1
$\begingroup$

Let $x>0$; I have to solve the following inequality $$ \Gamma(x)\le\frac1x $$ Now \begin{align*} \Gamma(x)\le\frac1x \Longleftrightarrow x\Gamma(x)-1\le0 \end{align*} But calling $F(x):=x\Gamma(x)$ the previous inequality holds iff $$ F(x)-F(1)\le0 $$

and here maybe I should exploit some convexity property; I know that the Gamma function (on $\Bbb R_{>0}$) is positive log-convex, thus it's convex. The identity is also convex (non strictly); and even though the product of two convex functions in not necessarely so, I think it's true when the two functions are non negative; thus $F$ would be convex, but from here I can't continue!

EDIT: Noticing that $x\Gamma(x)=\Gamma(1+x)$, we shoud prove that $\Gamma(1+x)\le1$, and looking at the graphof the Gamma, this is true iff $1\le1+x\le2$, i.e. $0\le x\le1$ (then we should consider $x\neq0$, since we're dealing with the Gamma function); but how can I prove this analitically?

$\endgroup$
  • $\begingroup$ Exercise 3.32.(a) on p. 119 in the book quoted by math.stackexchange.com/questions/27571/… provides the following sufficient condition: let $f,g: \mathbf{R} \rightarrow \mathbf{R}$ be convex, both nondecreasing (or non increasing) and positive on an interval; then $f \cdot g$ is convex. $\endgroup$ – mlc Mar 27 '17 at 19:13
  • $\begingroup$ I didn't notice your edit at first: maybe you have written it while I was writing my answer... I do think that the variations of $\Gamma$ function imply that $\Gamma^{-1}(0,1)$ is $(1,2)$ when a rigorous proof. $\endgroup$ – Jean Marie Mar 27 '17 at 20:03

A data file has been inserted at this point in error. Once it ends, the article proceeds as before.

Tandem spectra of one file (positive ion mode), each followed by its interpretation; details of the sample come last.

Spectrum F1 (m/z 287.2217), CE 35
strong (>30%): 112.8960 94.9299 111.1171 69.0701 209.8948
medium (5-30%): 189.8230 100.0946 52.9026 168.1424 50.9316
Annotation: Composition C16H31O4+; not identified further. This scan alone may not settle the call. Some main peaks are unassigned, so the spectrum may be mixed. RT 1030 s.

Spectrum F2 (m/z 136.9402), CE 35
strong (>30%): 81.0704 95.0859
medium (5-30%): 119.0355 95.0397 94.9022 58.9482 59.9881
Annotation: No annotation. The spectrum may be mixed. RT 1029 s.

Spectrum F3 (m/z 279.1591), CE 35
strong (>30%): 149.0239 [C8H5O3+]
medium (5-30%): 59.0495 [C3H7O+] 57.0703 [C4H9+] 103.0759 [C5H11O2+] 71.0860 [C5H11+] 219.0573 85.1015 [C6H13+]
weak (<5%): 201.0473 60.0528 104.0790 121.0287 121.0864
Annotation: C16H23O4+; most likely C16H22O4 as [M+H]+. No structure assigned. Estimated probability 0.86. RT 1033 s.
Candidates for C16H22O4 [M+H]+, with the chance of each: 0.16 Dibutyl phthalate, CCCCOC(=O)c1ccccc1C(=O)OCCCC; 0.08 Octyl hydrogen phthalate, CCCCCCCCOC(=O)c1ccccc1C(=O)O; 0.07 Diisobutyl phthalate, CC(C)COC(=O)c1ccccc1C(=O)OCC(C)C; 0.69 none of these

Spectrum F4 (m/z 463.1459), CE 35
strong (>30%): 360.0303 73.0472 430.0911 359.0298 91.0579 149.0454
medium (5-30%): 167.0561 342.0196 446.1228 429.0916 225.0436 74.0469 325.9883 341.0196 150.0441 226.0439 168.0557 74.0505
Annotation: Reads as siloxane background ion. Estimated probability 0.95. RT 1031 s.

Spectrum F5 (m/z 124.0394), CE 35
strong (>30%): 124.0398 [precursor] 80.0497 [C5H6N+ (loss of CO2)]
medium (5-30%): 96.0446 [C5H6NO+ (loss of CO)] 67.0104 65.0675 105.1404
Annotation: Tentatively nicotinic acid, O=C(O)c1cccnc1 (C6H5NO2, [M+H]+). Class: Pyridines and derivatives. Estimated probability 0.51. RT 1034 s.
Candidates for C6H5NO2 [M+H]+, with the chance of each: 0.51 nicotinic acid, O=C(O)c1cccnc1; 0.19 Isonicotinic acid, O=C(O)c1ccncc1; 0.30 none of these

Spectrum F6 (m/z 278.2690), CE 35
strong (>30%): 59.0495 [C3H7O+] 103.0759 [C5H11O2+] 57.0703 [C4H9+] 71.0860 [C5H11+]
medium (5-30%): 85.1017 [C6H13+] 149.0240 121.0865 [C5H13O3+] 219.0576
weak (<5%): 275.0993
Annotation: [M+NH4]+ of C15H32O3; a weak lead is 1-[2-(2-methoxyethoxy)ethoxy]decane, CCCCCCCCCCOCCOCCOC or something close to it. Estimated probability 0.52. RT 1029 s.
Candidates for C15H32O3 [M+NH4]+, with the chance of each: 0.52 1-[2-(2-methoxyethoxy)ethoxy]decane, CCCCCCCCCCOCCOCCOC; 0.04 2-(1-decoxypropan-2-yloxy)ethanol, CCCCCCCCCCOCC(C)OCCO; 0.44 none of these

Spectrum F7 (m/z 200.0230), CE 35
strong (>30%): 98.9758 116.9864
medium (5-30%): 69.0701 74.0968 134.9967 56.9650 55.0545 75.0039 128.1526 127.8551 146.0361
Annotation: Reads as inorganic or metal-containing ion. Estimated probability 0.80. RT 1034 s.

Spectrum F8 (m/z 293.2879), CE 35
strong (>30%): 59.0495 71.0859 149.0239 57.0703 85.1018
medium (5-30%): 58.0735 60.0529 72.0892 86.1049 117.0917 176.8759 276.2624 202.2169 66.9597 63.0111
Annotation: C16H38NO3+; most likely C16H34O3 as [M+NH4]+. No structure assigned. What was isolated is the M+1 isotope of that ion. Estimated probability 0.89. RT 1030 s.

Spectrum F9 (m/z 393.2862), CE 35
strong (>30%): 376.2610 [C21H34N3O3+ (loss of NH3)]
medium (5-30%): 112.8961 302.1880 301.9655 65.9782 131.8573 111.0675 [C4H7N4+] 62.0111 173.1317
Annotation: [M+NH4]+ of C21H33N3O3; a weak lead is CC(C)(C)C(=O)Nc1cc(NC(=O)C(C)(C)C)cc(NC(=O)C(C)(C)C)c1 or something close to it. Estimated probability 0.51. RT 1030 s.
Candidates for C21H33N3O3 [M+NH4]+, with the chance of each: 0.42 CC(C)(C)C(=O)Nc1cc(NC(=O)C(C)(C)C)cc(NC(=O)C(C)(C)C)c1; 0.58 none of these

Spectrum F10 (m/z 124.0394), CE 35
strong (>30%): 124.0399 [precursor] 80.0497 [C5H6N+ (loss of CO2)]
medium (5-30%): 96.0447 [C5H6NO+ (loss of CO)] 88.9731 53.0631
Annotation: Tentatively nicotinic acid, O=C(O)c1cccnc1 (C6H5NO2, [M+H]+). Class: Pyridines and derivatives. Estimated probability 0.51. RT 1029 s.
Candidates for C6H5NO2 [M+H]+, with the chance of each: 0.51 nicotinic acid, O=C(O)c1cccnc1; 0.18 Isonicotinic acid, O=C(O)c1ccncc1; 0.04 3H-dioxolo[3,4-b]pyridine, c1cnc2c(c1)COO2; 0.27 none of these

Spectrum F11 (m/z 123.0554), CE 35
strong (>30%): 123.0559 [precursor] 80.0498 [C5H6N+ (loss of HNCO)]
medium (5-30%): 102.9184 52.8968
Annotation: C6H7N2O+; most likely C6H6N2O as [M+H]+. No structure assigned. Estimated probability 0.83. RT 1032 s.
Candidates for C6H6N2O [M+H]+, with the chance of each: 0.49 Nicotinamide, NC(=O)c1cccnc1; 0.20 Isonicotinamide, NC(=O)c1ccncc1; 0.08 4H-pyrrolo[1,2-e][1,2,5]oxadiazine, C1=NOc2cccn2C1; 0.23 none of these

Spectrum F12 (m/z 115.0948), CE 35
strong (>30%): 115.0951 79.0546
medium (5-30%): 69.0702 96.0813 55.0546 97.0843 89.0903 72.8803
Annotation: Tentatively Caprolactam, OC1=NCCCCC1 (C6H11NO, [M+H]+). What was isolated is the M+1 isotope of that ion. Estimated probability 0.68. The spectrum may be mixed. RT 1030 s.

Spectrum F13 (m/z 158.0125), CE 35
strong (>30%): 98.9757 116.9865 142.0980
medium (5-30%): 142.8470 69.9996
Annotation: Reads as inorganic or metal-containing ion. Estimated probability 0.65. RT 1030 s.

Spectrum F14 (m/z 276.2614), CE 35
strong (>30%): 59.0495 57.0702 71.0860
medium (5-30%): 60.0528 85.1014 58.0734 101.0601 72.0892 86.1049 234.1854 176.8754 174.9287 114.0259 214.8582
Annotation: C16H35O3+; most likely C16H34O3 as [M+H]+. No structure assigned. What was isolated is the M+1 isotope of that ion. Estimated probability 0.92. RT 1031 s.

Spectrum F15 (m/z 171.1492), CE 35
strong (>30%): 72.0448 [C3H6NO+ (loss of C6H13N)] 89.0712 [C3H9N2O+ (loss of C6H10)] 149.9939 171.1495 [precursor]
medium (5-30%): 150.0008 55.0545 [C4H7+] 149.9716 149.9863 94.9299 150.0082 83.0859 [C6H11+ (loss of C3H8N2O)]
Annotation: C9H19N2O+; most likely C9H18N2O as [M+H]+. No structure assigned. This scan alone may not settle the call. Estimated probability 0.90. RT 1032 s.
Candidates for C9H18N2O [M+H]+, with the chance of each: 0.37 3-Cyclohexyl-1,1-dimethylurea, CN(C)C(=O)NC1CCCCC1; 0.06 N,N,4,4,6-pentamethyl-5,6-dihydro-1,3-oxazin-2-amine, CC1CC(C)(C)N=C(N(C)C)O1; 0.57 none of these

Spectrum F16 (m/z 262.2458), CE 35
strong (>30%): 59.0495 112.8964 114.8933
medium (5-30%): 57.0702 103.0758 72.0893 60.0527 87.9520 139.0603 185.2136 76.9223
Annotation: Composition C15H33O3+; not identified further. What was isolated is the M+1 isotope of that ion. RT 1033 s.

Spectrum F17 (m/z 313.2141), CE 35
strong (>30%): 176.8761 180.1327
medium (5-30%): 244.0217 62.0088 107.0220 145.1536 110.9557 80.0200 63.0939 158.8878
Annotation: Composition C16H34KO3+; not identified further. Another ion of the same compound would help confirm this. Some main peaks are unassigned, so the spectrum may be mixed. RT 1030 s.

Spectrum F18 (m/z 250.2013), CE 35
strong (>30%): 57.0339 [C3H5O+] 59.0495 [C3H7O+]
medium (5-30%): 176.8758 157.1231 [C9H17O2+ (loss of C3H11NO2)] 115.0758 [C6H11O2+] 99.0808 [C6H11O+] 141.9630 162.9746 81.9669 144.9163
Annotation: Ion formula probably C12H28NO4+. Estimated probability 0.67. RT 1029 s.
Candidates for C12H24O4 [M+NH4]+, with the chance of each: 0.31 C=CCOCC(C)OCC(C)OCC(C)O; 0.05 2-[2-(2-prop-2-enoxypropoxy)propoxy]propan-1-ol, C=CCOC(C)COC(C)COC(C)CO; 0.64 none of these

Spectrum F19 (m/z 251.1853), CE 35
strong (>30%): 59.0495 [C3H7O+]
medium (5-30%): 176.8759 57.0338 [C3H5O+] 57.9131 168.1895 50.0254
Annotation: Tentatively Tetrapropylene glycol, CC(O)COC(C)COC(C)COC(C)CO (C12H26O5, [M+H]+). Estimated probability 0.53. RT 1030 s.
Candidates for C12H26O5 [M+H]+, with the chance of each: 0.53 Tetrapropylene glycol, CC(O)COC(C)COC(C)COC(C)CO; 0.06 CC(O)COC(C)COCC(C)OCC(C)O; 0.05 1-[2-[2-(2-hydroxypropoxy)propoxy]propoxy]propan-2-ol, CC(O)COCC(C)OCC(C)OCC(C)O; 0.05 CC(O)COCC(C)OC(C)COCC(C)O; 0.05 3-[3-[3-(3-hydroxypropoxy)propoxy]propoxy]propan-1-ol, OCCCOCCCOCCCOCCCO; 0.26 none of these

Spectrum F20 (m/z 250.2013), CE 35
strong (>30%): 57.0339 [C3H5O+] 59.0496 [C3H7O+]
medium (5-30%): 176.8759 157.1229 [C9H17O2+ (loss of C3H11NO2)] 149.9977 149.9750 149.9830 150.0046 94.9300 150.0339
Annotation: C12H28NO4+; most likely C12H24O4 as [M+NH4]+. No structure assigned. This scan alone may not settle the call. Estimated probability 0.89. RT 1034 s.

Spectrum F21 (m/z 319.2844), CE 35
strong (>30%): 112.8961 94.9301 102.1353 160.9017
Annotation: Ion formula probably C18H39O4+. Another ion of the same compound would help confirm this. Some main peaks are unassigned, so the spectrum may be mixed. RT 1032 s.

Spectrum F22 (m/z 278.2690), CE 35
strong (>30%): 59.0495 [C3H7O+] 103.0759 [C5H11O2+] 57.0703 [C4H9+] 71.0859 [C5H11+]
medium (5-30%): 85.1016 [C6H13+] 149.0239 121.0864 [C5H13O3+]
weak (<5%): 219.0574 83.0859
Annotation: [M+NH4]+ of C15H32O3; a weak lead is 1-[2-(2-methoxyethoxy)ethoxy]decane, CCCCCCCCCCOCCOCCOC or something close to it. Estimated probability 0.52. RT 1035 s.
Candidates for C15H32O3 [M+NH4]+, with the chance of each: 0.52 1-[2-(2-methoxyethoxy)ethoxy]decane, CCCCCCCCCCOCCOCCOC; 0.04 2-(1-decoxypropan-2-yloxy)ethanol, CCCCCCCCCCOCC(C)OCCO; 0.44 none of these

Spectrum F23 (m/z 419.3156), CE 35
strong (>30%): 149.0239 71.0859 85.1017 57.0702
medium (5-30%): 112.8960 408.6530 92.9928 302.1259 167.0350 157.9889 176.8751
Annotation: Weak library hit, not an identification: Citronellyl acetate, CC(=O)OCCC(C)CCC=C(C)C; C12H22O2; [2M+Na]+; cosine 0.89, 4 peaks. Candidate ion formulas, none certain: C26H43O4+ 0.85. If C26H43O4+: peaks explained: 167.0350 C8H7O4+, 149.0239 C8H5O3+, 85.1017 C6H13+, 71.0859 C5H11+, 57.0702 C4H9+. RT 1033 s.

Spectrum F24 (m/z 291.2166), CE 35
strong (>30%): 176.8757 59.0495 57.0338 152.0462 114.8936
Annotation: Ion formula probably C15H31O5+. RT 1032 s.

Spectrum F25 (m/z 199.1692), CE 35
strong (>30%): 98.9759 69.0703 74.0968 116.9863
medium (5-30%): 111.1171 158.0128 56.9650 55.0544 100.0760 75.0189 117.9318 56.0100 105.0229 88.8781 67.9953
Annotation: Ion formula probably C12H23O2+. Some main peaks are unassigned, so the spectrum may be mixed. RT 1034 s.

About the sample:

1
$\begingroup$

You already have all the key ingredients:

  1. $\log\Gamma$ is convex and $\Gamma$ is positive, hence $\Gamma$ is convex on $\mathbb{R}^+$;
  2. Actually $\Gamma''(x)\geq c > 0$ for any $x\in\mathbb{R}^+$;
  3. If $f(x)$ is a strictly convex and $C^2$ function on $\mathbb{R}^+$ the equation $f(x)=k$ cannot have more than two solutions; $\Gamma(x+1)=1$ has the solutions $x=0$ and $x=1$;
  4. It follows that $\forall x\in(0,1)$ we have $\Gamma(x+1)<1$, as well as $\Gamma(x+1)>1$ for any $x>1$.
$\endgroup$
1
$\begingroup$

As $x>0$, your inequality is equivalent to $x \Gamma(x) \leq 1$, itself equivalent, using the functional equation of $\Gamma$ function, to:

$$\Gamma(x+1) \leq 1$$

But $\Gamma$ function is decreasing on $(0,x_0)$, then increasing on $(x_0,+\infty)$ with $\Gamma(1)=\Gamma(2)=1$ (see for example (https://math.stackexchange.com/q/3247), where $x_0$ is explicited as being $\approx 1.46$).

Thus (1) is true for $x+1$ outside interval $[1,2]$, Equivalently $x$ has to be outside $[0,1]$, i.e $x>1$.

$\endgroup$

Your Answer

By clicking “Post Your Answer”, you agree to our terms of service, privacy policy and cookie policy

Not the answer you're looking for? Browse other questions tagged or ask your own question.